Choosing Sides: Impact of Prismatic Adaptation on the Lateralization of the Attentional System.

Details

Serval ID
serval:BIB_54FE1630A82C
Type
Article: article from journal or magazin.
Publication sub-type
Review (review): journal as complete as possible of one specific subject, written based on exhaustive analyses from published work.
Collection
Publications
Institution
Title
Choosing Sides: Impact of Prismatic Adaptation on the Lateralization of the Attentional System.
Journal
Frontiers in psychology
Author(s)
Clarke S., Farron N., Crottaz-Herbette S.
ISSN
1664-1078 (Print)
ISSN-L
1664-1078
Publication state
Published
Issued date
2022
Peer-reviewed
Oui
Volume
13
Pages
909686
Language
english
Notes
Publication types: Journal Article ; Review
Publication Status: epublish
Abstract
Seminal studies revealed differences between the effect of adaptation to left- vs. right-deviating prisms (L-PA, R-PA) in normal subjects. Whereas L-PA leads to neglect-like shift in attention, demonstrated in numerous visuo-spatial and cognitive tasks, R-PA has only minor effects in specific aspects of a few tasks. The paucity of R-PA effects in normal subjects contrasts with the striking alleviation of neglect symptoms in patients with right hemispheric lesions. Current evidence from activation studies in normal subjects highlights the contribution of regions involved in visuo-motor control during prism exposure and a reorganization of spatial representations within the ventral attentional network (VAN) after the adaptation. The latter depends on the orientation of prisms used. R-PA leads to enhancement of the ipsilateral visual and auditory space within the left inferior parietal lobule (IPL), switching thus the dominance of VAN from the right to the left hemisphere. L-PA leads to enhancement of the ipsilateral space in right IPL, emphasizing thus the right hemispheric dominance of VAN. Similar reshaping has been demonstrated in patients. We propose here a model, which offers a parsimonious explanation of the effect of L-PA and R-PA both in normal subjects and in patients with hemispheric lesions. The model posits that prismatic adaptation induces instability in the synaptic organization of the visuo-motor system, which spreads to the VAN. The effect is lateralized, depending on the side of prism deviation. Successful pointing with prisms implies reaching into the space contralateral, and not ipsilateral, to the direction of prism deviation. Thus, in the hemisphere contralateral to prism deviation, reach-related neural activity decreases, leading to instability of the synaptic organization, which induces a reshuffling of spatial representations in IPL. Although reshuffled spatial representations in IPL may be functionally relevant, they are most likely less efficient than regular representations and may thus cause partial dysfunction. The former explains, e.g., the alleviation of neglect symptoms after R-PA in patients with right hemispheric lesions, the latter the occurrence of neglect-like symptoms in normal subjects after L-PA. Thus, opting for R- vs. L-PA means choosing the side of major IPL reshuffling, which leads to its partial dysfunction in normal subjects and to recruitment of alternative or enhanced spatial representations in patients with hemispheric lesions.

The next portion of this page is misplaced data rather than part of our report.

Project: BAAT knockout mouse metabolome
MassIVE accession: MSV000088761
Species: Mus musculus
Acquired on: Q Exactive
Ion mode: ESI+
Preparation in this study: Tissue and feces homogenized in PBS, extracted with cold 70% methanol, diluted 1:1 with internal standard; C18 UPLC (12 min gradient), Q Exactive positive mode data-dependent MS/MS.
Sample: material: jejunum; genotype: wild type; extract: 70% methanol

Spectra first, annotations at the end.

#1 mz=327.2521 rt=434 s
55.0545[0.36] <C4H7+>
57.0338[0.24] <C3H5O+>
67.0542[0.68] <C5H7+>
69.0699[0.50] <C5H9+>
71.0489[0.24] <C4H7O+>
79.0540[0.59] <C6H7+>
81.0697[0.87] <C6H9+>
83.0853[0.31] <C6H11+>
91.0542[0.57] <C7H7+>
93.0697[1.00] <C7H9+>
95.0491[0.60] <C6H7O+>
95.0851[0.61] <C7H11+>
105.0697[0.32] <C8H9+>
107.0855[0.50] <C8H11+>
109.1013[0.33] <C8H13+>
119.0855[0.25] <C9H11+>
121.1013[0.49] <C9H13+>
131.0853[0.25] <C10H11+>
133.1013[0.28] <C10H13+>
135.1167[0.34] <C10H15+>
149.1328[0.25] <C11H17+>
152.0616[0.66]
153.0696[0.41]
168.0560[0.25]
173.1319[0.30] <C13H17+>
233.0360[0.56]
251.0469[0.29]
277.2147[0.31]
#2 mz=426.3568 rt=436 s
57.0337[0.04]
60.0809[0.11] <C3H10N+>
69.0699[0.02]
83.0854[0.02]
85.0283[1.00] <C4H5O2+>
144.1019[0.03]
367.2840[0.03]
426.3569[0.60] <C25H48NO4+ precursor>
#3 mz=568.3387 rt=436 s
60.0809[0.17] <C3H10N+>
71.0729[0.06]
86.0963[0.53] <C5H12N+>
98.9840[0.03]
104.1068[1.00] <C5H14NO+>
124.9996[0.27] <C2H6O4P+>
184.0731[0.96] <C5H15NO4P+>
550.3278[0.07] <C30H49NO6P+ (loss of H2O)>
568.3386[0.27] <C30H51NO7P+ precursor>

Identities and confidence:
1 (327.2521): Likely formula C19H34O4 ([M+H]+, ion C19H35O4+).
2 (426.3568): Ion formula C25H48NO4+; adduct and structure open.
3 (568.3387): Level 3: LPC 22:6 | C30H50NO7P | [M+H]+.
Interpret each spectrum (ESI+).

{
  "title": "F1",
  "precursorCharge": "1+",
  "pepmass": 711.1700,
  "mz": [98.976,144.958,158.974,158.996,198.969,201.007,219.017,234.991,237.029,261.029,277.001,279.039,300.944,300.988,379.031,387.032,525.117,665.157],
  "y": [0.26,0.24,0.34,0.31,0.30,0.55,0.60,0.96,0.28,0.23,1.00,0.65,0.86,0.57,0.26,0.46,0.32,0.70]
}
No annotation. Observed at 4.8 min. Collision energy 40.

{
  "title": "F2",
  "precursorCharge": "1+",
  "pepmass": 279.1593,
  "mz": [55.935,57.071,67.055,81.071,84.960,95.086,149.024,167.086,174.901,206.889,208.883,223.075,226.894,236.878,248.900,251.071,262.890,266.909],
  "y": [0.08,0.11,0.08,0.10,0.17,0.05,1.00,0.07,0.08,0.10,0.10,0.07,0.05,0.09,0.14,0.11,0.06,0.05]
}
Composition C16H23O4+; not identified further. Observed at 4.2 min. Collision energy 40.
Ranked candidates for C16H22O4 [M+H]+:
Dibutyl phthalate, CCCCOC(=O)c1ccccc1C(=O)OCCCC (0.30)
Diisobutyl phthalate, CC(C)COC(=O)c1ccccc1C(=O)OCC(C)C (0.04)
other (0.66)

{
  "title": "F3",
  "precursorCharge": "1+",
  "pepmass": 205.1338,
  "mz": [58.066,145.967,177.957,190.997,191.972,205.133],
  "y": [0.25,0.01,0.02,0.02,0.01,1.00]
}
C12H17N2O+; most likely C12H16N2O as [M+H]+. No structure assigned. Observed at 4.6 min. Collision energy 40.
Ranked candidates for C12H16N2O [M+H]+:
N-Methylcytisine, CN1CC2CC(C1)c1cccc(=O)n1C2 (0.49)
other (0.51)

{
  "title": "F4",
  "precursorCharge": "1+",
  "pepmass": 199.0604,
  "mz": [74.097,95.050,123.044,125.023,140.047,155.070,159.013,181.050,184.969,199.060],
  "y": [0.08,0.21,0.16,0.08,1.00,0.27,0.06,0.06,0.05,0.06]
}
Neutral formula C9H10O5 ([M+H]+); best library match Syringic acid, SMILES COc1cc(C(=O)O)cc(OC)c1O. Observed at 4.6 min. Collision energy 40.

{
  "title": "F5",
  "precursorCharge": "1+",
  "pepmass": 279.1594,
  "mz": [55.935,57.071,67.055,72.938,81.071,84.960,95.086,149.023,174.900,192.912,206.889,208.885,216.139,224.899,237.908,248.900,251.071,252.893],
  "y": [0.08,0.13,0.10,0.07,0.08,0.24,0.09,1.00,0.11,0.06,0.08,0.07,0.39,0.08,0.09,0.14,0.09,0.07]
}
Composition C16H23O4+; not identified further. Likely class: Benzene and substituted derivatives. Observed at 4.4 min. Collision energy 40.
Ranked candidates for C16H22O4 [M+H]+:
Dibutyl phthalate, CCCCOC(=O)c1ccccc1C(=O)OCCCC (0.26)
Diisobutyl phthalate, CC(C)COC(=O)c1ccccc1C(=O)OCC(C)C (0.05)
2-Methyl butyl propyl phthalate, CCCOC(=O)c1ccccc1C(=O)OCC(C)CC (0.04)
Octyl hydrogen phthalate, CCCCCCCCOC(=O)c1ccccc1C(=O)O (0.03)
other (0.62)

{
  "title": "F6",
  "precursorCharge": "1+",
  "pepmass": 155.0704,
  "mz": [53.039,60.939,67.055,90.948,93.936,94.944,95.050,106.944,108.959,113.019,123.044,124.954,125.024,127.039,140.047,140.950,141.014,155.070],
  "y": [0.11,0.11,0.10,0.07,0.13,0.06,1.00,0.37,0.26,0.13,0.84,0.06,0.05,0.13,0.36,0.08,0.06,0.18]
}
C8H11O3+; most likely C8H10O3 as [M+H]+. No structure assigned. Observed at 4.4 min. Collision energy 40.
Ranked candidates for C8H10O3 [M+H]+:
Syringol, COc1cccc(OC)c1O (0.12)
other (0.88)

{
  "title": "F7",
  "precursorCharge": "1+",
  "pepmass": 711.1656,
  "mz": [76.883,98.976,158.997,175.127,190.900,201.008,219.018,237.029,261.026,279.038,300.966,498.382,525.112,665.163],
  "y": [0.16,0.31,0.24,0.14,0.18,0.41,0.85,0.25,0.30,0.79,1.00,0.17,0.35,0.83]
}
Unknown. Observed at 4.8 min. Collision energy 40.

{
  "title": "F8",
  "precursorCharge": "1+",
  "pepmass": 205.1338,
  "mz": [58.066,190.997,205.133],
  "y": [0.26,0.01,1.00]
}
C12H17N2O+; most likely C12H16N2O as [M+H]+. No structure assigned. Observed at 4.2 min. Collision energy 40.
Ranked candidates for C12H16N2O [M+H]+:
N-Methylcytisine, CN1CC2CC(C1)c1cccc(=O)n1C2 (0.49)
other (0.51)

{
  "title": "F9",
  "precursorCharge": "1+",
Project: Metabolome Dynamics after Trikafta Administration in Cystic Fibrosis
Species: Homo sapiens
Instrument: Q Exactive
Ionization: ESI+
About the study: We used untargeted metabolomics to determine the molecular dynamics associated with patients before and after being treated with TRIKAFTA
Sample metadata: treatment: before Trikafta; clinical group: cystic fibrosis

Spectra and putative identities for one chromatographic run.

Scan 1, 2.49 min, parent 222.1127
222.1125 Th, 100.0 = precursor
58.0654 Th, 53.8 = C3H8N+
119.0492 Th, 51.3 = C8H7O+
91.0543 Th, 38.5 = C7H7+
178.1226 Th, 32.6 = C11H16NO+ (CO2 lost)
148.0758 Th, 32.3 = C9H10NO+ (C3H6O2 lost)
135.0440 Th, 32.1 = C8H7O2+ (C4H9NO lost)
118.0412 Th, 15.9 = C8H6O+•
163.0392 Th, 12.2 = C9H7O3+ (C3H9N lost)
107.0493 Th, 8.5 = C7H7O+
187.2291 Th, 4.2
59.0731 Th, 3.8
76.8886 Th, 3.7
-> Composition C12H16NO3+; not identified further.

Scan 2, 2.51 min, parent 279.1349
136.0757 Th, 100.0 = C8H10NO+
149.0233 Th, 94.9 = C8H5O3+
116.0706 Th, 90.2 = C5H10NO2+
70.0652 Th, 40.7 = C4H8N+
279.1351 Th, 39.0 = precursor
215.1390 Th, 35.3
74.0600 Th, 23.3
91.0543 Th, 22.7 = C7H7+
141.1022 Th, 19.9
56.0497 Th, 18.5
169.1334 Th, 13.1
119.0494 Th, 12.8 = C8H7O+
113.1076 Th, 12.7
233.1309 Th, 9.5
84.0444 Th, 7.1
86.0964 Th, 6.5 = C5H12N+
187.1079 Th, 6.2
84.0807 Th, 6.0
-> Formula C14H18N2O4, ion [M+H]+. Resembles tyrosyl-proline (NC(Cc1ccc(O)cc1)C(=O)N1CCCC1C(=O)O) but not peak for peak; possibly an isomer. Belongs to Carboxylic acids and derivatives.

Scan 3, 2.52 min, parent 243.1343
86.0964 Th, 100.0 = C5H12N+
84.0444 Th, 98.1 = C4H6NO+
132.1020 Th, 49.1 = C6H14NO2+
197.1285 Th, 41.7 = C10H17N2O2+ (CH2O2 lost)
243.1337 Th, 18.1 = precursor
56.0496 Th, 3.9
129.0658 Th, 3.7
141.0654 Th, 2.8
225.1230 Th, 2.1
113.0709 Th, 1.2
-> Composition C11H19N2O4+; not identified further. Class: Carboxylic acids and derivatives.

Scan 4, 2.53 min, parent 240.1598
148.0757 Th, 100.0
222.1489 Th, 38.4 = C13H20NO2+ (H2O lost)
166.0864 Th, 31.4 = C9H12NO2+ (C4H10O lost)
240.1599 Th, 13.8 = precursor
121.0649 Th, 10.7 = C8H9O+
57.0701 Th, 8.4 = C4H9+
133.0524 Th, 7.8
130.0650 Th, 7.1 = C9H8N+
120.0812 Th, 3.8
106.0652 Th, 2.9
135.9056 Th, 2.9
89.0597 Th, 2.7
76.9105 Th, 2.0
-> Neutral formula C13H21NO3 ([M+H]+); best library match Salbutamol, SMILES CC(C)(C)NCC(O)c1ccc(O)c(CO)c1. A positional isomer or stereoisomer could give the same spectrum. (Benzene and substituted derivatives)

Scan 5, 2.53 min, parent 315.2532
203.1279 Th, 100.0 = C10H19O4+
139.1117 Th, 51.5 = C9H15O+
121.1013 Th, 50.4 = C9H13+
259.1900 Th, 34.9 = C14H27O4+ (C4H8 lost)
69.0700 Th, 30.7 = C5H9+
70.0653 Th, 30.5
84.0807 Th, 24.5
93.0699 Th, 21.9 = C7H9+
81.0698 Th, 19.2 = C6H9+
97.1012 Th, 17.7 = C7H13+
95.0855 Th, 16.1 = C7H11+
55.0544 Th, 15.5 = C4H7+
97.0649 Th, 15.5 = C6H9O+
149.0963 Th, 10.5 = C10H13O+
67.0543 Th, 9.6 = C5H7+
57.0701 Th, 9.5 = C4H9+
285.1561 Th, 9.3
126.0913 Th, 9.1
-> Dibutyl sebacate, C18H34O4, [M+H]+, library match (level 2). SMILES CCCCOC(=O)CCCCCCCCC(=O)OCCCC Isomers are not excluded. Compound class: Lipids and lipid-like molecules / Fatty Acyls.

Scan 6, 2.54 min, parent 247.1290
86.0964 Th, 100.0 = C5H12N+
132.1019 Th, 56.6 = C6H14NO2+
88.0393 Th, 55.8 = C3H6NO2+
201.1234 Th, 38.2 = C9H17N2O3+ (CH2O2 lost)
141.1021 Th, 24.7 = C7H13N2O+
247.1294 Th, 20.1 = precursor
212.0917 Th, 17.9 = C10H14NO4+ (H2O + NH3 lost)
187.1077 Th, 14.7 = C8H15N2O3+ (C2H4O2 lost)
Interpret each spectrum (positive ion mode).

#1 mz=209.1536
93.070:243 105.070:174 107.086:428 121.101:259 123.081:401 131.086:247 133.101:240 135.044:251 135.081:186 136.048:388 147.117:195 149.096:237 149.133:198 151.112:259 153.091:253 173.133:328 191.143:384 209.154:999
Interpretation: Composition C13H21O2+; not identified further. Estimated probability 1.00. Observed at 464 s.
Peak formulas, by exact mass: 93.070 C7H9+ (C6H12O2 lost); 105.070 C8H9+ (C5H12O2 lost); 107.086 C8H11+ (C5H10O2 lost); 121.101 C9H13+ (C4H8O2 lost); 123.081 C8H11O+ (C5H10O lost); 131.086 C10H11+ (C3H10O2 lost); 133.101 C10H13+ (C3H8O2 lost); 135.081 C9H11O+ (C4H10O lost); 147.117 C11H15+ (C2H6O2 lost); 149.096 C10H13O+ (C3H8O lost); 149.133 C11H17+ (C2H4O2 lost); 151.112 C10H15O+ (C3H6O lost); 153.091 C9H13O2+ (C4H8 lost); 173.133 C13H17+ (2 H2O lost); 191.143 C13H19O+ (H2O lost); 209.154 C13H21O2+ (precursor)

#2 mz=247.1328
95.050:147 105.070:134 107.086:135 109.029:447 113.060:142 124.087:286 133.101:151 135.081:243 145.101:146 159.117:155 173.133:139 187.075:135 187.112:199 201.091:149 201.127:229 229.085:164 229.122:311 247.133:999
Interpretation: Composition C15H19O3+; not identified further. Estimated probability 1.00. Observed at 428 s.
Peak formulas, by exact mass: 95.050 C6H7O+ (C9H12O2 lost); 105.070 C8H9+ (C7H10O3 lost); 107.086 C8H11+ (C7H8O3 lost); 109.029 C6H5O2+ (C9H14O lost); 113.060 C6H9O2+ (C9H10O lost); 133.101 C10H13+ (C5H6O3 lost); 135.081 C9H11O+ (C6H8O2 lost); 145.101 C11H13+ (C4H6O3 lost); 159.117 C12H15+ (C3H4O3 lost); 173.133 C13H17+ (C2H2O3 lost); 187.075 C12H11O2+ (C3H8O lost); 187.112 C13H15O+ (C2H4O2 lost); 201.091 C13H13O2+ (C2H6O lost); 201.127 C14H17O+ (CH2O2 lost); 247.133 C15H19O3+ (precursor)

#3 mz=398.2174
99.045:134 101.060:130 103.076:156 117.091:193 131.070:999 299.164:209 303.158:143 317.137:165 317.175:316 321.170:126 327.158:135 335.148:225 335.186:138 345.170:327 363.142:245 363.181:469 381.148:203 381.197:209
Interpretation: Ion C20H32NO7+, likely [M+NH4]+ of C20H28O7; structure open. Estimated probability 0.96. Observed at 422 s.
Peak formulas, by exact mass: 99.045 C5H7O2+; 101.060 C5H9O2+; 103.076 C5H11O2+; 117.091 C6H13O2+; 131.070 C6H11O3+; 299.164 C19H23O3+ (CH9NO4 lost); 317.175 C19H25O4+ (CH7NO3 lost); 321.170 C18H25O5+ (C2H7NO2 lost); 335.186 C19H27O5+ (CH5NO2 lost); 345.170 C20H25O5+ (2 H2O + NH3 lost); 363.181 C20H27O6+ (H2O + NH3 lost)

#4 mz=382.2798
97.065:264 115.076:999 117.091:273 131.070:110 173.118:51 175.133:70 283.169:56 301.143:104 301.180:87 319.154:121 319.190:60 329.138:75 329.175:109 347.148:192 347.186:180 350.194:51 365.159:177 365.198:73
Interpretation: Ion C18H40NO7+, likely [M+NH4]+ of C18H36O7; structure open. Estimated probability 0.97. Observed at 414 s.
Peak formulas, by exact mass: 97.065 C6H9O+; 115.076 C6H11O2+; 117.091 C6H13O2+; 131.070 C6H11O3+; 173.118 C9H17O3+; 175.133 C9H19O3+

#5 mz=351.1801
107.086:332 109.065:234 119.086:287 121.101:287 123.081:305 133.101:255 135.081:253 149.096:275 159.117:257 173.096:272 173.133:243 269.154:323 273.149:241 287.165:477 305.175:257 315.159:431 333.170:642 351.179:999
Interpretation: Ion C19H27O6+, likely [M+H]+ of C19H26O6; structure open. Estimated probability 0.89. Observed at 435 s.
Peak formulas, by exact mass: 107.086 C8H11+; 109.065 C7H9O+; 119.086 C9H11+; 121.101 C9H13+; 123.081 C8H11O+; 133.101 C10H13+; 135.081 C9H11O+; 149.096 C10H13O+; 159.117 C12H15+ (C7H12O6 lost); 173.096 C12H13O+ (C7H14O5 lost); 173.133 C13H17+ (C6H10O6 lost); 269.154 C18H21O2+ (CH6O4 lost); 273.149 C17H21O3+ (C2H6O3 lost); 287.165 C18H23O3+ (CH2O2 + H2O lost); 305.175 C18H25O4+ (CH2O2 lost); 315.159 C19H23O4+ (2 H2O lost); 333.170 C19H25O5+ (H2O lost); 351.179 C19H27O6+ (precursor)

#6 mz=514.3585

Keywords
fMRI, prism-induced plasticity, review, spatial representation, ventral attentional network
Pubmed
Web of science
Open Access
Yes
Create date
18/07/2022 9:30
Last modification date
28/11/2023 7:10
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